Paper Tiger inhabit a niche that is all their own – synth, sax and beats all grounded by a live band with heavy production nous and a strong jazz and hip-hop influence, on occasion peppered with knowledgeably sideways lyricism from rapper Raphael Attar. It’s a sound that saw the Leeds-based outfit come to wider attention with the release of 2013’s Laptop Suntan album, plus saw them attract left field talents such as Stones Throw luminaries Dudley Perkins and Homeboy Sandman.
‘We were all musicians before we knew how to produce music with computers,’ said the band’s Greg Surmacz in an interview with Bonafide last year. This live element is a strong through-line in this second album, a strong sense of collaboration between musicians aiding its uniqueness in a field often dominated by single-producer driven music. Blast Off, appropriately for its title, is a trip. Robots, Blade Runner, cats and video games are all fair game, so it would be fair to say you’ll enjoy the journey a little more if, say, you’re a little familiar with Quantum Leap.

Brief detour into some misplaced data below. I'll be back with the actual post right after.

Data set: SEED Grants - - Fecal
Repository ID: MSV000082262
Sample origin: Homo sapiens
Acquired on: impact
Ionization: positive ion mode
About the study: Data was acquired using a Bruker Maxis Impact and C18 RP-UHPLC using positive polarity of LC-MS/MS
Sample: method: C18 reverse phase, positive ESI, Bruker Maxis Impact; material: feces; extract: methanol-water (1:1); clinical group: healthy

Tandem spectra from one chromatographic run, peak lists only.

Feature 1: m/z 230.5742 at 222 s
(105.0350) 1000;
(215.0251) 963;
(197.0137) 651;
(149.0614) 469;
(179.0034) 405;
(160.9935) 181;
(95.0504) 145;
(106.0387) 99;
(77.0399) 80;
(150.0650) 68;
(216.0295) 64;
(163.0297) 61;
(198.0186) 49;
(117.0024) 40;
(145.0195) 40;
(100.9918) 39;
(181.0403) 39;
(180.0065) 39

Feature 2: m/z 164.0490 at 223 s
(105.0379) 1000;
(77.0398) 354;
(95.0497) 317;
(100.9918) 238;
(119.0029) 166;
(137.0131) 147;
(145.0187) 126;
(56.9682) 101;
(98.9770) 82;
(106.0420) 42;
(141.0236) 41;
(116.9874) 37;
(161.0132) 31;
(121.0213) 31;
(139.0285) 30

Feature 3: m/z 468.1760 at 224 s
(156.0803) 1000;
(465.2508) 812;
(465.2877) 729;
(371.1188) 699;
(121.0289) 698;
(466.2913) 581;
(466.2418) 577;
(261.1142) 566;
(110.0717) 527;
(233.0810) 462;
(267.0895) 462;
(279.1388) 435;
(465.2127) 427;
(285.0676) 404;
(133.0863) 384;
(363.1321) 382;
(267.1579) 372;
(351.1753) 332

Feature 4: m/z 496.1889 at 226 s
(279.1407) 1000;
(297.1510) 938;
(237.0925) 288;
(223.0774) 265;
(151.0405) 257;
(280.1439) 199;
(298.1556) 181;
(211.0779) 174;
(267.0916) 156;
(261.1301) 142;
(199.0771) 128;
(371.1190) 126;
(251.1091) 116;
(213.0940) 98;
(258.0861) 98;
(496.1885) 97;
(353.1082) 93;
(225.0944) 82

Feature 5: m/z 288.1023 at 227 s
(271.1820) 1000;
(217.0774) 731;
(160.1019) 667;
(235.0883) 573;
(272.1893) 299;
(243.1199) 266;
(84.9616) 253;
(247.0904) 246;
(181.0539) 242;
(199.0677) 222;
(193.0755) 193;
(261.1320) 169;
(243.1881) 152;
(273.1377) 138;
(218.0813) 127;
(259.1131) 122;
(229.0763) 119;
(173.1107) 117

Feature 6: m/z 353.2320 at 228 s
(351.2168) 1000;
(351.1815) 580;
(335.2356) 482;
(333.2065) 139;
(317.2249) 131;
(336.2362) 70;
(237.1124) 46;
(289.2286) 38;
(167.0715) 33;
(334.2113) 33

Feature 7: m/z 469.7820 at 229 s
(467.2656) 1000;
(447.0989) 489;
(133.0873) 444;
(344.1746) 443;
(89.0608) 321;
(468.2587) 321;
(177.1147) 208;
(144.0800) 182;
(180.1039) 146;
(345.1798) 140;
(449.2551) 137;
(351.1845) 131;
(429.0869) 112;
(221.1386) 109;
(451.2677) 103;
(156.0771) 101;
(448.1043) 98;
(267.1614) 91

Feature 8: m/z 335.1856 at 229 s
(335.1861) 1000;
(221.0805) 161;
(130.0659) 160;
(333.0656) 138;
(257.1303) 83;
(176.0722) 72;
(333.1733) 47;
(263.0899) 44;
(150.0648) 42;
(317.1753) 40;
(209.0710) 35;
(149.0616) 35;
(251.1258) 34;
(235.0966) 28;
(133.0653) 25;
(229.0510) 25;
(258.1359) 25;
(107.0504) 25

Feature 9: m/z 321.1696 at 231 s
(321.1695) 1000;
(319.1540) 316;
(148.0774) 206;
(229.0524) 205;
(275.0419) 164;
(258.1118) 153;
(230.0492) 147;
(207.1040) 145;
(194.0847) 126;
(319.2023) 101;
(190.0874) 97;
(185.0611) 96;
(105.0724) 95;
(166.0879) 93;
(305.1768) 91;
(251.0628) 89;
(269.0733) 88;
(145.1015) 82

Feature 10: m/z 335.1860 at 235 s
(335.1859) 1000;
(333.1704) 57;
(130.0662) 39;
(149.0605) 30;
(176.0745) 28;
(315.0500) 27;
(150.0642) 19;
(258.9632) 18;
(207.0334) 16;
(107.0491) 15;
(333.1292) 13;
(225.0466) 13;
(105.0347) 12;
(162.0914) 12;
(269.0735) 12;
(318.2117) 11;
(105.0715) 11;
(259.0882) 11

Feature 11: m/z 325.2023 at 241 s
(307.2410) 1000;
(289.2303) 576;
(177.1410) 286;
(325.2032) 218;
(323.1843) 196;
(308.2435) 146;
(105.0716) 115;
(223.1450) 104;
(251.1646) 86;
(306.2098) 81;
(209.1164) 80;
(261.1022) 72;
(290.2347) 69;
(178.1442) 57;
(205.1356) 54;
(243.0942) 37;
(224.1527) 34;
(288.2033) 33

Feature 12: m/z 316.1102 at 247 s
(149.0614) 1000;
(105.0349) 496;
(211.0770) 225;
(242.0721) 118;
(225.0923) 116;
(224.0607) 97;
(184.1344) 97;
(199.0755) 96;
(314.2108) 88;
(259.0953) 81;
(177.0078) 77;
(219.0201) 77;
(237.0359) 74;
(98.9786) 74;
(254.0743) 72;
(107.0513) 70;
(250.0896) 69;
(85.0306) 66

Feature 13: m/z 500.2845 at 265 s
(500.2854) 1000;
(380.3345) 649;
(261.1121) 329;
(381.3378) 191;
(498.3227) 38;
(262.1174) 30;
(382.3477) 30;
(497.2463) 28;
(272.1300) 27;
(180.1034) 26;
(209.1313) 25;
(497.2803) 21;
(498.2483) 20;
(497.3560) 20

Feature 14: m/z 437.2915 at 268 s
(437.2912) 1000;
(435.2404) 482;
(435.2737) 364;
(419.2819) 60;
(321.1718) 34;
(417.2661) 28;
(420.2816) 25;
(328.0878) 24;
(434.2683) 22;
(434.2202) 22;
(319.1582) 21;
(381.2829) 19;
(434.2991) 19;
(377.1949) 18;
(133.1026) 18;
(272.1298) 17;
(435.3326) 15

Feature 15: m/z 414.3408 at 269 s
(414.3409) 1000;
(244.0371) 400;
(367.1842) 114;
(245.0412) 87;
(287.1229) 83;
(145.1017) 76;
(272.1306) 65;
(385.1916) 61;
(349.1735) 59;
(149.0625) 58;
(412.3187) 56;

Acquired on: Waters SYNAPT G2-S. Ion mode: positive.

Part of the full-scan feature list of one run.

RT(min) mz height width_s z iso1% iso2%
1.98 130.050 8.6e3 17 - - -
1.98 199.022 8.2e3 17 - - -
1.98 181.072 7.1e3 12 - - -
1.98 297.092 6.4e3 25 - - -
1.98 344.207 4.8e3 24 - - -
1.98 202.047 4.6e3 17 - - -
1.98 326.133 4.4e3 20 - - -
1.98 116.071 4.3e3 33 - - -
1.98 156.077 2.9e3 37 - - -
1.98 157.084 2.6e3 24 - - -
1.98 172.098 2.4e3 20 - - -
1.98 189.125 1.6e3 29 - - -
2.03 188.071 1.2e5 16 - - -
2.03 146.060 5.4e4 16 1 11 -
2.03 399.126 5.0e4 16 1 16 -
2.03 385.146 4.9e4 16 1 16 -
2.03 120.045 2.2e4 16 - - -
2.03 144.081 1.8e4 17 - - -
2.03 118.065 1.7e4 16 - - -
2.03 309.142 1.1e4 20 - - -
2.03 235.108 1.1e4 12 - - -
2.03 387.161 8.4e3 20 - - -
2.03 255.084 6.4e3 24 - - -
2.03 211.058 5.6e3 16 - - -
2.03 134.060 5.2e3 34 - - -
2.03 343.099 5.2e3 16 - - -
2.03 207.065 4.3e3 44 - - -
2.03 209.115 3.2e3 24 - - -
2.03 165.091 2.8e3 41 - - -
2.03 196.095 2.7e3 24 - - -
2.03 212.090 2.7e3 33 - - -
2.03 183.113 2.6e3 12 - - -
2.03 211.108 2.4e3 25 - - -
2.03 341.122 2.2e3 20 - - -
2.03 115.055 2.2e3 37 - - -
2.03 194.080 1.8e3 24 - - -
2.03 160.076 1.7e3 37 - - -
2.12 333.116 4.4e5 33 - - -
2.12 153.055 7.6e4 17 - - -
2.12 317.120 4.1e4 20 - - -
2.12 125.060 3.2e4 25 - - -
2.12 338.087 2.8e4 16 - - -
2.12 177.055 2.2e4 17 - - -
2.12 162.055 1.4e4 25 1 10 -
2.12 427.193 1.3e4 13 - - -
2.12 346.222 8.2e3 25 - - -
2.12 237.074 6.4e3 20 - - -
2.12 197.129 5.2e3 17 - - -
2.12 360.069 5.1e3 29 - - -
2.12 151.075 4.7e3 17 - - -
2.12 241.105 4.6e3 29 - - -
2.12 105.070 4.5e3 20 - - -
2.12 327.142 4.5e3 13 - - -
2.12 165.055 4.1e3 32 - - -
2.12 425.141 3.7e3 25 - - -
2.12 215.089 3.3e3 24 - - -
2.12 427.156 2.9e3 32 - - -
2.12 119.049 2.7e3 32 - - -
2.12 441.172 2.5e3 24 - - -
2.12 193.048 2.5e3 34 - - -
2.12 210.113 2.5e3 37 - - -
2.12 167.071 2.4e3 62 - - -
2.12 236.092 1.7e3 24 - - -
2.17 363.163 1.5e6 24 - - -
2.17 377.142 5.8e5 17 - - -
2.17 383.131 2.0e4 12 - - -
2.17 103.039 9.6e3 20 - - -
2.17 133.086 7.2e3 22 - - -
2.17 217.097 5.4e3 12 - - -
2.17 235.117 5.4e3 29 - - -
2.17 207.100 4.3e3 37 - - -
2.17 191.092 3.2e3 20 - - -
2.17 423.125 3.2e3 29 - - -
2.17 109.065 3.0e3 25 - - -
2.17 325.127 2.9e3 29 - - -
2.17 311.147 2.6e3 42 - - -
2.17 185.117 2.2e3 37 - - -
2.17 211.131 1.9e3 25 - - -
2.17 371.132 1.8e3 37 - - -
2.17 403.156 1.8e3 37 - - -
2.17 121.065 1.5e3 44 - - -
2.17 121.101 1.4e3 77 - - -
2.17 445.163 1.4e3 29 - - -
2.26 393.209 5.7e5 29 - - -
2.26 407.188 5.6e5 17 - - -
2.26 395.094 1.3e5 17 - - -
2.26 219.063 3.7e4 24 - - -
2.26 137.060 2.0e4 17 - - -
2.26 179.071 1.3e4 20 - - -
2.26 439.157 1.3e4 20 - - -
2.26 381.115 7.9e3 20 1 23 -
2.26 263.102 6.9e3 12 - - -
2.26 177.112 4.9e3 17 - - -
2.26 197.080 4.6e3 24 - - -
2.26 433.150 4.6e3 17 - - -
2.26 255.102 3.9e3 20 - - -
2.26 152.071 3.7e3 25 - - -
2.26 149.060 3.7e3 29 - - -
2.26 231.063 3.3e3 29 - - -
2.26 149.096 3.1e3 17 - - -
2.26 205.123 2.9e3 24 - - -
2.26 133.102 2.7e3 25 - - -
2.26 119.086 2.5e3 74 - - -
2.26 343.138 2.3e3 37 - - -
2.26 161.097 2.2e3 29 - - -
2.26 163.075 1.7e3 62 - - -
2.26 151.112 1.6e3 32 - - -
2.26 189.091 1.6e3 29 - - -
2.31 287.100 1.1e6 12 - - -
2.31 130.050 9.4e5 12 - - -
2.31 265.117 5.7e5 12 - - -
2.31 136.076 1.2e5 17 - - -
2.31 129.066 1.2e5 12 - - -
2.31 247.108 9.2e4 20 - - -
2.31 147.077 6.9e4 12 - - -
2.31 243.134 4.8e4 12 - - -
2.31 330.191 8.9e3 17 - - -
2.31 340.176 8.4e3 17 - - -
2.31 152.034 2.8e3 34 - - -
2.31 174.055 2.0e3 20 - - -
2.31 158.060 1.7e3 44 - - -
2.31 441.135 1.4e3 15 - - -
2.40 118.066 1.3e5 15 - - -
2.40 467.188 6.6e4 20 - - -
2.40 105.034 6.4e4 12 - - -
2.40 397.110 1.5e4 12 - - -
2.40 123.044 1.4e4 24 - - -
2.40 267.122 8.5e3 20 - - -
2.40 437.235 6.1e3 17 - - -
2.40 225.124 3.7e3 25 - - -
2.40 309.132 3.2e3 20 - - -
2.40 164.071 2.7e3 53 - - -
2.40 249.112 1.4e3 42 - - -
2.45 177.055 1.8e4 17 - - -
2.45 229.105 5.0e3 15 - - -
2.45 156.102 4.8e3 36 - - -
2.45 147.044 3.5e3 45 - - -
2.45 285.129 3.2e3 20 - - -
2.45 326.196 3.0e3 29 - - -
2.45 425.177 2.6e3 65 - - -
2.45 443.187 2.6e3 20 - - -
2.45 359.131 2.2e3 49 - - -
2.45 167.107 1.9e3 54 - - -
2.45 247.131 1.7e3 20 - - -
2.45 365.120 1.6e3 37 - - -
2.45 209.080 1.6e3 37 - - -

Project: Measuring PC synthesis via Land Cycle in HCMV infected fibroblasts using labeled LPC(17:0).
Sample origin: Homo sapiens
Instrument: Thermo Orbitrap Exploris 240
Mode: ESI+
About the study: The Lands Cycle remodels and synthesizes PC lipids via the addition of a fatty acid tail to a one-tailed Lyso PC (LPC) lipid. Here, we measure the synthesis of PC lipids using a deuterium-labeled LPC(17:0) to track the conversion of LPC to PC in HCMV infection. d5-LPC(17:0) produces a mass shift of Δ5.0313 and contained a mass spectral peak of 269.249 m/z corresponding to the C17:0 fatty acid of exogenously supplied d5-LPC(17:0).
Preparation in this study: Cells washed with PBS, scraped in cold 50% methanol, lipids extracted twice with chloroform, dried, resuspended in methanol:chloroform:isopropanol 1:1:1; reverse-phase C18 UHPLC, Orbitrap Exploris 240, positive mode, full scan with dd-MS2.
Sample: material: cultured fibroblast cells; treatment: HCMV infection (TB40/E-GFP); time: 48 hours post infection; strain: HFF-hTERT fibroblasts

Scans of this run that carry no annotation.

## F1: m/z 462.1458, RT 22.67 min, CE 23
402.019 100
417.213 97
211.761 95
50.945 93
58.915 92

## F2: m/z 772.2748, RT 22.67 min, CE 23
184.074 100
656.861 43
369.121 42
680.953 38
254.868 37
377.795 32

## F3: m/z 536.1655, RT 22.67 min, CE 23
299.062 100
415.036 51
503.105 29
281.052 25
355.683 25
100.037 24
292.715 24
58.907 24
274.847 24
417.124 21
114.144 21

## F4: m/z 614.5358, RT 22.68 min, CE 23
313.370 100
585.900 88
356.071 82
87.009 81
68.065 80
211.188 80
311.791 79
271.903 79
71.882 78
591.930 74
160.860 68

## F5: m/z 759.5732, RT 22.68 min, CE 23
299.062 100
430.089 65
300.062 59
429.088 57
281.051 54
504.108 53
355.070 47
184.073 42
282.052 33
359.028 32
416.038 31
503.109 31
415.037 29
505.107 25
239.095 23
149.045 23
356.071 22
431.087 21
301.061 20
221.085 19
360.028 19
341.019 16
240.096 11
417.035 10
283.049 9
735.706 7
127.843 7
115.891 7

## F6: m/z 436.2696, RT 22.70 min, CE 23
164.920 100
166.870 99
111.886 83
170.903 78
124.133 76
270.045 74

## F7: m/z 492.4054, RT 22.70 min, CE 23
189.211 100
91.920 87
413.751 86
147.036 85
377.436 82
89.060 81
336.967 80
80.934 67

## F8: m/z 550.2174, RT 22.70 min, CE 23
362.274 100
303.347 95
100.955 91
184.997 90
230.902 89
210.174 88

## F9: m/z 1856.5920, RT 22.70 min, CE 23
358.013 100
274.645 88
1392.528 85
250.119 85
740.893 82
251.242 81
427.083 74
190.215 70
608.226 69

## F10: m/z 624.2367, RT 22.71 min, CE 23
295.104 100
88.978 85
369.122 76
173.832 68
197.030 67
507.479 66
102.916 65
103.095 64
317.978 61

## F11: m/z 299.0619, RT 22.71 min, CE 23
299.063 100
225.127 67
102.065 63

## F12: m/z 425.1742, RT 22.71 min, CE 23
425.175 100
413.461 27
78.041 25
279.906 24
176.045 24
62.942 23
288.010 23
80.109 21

Two sides to the band manifest themselves over the course of listening to Blast Off: spacey instrumentation and spaced-out vocals. Instrumental tracks are as justified as the vocal ones, not there as filler but to celebrate and give room to the aforementioned musical talent. Verse-chorus-verse is bastardised accordingly, a little room for improv offering space to widen the reach of tracks. Most often the vocals are provided by the unique Attar, a one-man cultural reference rap machine (‘I like referencing films but ain’t seen none’, he cracks wise in Rap Game Ted Danson). The witticisms don’t overpower the album though, because as well as heavy instrumentals, extra weight is brought in by guest vocal contributions by some choice collaborators. The single Weight In Space has a prominent role for Shafiq Husayn of Sa Ra (who’s also fresh off the excellent White Boiz album with Krondon), a sparkling slice of cosmic soul that, frankly, no one else but this lot together could have made.
Other standout elements for me include the immediacy of opener Asimo’s Run (presumably an homage to the titular robot assistant’s famous strut), which sets the scene with a woven palette of synth stabs, brass and bass; the future boom bap wobblefunk of Ooh with Pyramid Vritra, including a Surmacz saxophone line which will become your earworm for the day; the line ‘I’m a gonna be late like a wanker’ from Rush; and the smooth flow of Chester Watson on closer Origami Sessions.
Organic, energetic, non-conformist and filled with unexpected sonics, Blast Off is an album you’ll find something new in with each subsequent listen, and a proper long player to lose yourself in.